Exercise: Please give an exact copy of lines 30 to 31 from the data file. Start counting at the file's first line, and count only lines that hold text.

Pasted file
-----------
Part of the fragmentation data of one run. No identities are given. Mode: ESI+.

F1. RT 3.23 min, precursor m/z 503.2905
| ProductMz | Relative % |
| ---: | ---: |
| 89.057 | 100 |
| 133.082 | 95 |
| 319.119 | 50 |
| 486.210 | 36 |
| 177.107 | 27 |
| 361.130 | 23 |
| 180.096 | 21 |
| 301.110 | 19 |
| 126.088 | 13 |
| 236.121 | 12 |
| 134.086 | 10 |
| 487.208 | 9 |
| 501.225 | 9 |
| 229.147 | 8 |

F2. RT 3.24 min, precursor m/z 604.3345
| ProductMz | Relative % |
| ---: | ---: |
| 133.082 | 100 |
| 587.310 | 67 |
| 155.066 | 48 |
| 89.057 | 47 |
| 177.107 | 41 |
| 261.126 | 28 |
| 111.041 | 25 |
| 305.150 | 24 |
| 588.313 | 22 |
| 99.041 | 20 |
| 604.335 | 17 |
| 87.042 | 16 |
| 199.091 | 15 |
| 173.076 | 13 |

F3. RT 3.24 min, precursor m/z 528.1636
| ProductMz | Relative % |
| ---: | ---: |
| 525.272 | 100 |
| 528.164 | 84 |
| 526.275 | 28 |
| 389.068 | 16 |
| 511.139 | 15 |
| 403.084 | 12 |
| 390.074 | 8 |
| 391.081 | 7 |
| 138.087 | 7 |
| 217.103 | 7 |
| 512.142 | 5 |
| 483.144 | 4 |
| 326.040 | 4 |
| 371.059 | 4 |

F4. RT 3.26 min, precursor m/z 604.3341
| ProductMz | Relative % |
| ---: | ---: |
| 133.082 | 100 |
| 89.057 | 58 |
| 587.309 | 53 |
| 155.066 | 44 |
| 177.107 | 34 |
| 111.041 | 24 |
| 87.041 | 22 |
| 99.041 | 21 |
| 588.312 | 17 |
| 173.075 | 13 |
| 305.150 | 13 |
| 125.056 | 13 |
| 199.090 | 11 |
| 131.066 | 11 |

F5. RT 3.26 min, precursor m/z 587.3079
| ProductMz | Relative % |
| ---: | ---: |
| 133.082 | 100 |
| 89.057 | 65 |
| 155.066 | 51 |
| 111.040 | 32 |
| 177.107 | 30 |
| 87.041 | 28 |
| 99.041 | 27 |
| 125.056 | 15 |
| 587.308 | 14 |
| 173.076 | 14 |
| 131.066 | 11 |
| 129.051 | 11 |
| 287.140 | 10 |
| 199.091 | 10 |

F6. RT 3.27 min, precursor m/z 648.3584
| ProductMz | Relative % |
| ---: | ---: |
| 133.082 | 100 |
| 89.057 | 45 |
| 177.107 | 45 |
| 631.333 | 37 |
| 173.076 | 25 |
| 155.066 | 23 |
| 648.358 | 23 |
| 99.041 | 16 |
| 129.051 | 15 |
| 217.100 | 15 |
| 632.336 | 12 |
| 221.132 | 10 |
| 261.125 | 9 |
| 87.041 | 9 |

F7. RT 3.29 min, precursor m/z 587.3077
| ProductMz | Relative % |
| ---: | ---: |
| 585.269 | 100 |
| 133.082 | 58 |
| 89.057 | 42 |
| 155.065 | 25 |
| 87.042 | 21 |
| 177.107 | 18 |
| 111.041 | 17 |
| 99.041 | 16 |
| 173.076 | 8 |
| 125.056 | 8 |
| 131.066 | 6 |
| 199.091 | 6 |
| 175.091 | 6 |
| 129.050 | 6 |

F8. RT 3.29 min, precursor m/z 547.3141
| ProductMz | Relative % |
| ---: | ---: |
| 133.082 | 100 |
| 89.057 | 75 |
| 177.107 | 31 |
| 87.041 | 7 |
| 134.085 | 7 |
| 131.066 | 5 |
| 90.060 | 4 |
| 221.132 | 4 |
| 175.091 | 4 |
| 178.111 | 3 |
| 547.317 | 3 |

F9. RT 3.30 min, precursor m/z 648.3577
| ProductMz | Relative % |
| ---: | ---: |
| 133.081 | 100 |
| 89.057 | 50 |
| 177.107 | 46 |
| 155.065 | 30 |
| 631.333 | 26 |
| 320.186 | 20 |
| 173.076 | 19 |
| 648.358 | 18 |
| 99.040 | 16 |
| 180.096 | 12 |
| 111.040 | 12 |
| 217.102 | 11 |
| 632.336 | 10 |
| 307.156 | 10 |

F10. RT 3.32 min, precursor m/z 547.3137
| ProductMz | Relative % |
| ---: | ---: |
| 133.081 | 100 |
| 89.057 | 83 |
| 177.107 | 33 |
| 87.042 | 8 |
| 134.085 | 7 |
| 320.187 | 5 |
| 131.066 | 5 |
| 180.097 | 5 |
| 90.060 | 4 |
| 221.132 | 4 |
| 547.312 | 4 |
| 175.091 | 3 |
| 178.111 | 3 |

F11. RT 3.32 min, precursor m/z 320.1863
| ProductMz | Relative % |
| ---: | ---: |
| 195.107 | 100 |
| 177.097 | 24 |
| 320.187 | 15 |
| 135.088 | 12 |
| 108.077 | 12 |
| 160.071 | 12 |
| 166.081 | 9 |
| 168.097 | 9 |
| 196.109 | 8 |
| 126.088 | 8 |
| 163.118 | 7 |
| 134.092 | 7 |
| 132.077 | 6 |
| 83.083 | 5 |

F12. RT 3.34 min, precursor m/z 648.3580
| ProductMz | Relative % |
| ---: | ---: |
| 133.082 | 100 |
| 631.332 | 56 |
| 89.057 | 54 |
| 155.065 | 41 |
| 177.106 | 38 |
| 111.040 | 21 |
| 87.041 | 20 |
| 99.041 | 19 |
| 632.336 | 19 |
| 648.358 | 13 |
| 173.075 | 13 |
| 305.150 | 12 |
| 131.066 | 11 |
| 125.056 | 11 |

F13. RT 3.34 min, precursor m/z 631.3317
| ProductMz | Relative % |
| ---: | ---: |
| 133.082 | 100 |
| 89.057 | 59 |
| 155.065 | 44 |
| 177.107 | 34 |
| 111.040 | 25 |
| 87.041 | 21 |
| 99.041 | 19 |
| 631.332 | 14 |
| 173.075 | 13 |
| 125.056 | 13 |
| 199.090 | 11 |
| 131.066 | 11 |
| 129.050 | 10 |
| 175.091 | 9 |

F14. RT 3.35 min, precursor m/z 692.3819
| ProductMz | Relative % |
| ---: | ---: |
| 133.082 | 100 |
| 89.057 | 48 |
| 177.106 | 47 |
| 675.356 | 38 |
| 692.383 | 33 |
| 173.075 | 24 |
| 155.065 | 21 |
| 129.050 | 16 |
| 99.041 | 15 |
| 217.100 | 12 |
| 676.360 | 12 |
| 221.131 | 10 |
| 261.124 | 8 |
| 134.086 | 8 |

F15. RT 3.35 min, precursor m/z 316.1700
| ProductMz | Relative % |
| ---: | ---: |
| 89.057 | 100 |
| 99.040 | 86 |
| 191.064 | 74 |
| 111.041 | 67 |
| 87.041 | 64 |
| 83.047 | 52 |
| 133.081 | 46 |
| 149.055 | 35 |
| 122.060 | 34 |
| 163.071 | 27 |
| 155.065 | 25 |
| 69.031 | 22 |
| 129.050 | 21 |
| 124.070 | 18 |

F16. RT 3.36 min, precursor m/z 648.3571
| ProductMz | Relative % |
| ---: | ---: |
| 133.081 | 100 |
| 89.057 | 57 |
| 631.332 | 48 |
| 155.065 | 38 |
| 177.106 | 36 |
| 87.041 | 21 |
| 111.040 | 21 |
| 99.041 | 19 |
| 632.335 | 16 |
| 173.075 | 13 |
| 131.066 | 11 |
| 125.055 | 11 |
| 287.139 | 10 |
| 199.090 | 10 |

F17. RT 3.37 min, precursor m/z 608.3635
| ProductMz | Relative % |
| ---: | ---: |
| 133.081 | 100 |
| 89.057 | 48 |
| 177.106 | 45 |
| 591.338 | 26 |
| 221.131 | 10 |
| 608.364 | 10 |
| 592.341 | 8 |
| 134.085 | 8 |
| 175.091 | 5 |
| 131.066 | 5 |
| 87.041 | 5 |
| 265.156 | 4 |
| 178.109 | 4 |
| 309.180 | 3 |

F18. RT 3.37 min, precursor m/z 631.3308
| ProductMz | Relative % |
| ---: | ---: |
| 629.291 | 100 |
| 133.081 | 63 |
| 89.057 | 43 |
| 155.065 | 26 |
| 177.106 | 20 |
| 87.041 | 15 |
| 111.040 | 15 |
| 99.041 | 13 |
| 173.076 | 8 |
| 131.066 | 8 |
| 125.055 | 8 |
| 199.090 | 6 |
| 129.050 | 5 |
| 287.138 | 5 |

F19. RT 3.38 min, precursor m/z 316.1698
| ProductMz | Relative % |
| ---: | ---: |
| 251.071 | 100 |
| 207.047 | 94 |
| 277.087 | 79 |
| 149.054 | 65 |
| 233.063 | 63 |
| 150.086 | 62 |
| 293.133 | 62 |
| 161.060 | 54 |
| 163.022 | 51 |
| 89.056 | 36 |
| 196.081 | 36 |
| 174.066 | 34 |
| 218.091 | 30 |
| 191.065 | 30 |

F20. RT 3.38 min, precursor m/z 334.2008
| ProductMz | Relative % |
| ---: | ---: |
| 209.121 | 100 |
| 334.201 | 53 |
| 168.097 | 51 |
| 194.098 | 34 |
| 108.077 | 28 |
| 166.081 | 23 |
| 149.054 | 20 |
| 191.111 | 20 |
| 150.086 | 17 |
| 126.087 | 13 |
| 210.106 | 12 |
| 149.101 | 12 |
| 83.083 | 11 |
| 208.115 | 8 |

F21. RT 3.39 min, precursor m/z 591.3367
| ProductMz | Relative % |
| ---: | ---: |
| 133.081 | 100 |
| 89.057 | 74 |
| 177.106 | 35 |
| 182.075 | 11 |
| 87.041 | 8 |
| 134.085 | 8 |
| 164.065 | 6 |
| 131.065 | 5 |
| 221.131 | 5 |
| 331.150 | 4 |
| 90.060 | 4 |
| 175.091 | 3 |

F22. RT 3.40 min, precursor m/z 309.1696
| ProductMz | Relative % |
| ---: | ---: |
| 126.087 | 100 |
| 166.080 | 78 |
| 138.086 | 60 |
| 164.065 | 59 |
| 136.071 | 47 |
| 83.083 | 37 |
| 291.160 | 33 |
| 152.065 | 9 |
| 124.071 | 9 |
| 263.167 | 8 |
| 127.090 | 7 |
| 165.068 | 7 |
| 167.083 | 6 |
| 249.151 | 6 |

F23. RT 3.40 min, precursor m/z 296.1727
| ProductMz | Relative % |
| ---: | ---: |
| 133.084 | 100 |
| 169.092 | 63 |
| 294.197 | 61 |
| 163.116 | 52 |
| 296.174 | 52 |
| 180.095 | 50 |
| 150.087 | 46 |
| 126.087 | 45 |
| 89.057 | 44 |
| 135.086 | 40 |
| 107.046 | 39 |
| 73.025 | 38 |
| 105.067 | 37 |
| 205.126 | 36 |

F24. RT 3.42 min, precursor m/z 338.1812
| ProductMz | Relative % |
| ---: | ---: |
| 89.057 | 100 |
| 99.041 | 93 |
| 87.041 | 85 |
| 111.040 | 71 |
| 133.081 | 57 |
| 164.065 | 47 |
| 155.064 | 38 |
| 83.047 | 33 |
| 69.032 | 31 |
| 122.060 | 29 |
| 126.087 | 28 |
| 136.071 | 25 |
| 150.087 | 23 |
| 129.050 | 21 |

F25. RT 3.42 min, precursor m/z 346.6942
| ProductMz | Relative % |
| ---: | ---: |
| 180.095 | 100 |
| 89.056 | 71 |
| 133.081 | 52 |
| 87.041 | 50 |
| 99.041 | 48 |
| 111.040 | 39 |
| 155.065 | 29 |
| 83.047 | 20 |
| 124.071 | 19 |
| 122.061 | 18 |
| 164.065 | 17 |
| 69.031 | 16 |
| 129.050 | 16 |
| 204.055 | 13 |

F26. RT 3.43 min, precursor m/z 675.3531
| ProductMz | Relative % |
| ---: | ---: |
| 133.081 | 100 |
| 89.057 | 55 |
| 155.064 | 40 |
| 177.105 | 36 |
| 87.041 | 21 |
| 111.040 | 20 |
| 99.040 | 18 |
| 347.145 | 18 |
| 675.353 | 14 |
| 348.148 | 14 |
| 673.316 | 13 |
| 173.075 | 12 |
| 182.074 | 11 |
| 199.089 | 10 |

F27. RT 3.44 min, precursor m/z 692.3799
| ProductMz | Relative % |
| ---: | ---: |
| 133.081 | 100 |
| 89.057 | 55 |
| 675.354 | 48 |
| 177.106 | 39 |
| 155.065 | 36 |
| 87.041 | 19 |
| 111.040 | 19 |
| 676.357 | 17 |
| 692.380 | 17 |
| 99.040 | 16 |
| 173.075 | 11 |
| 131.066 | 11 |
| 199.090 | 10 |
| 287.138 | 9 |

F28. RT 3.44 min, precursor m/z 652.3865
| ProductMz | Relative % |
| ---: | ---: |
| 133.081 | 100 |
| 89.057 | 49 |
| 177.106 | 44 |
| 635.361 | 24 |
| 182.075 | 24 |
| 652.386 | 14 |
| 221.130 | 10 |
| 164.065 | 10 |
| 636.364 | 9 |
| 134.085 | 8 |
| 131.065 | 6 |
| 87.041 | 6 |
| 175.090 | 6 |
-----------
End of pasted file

| 588.313 | 22 |
| 99.041 | 20 |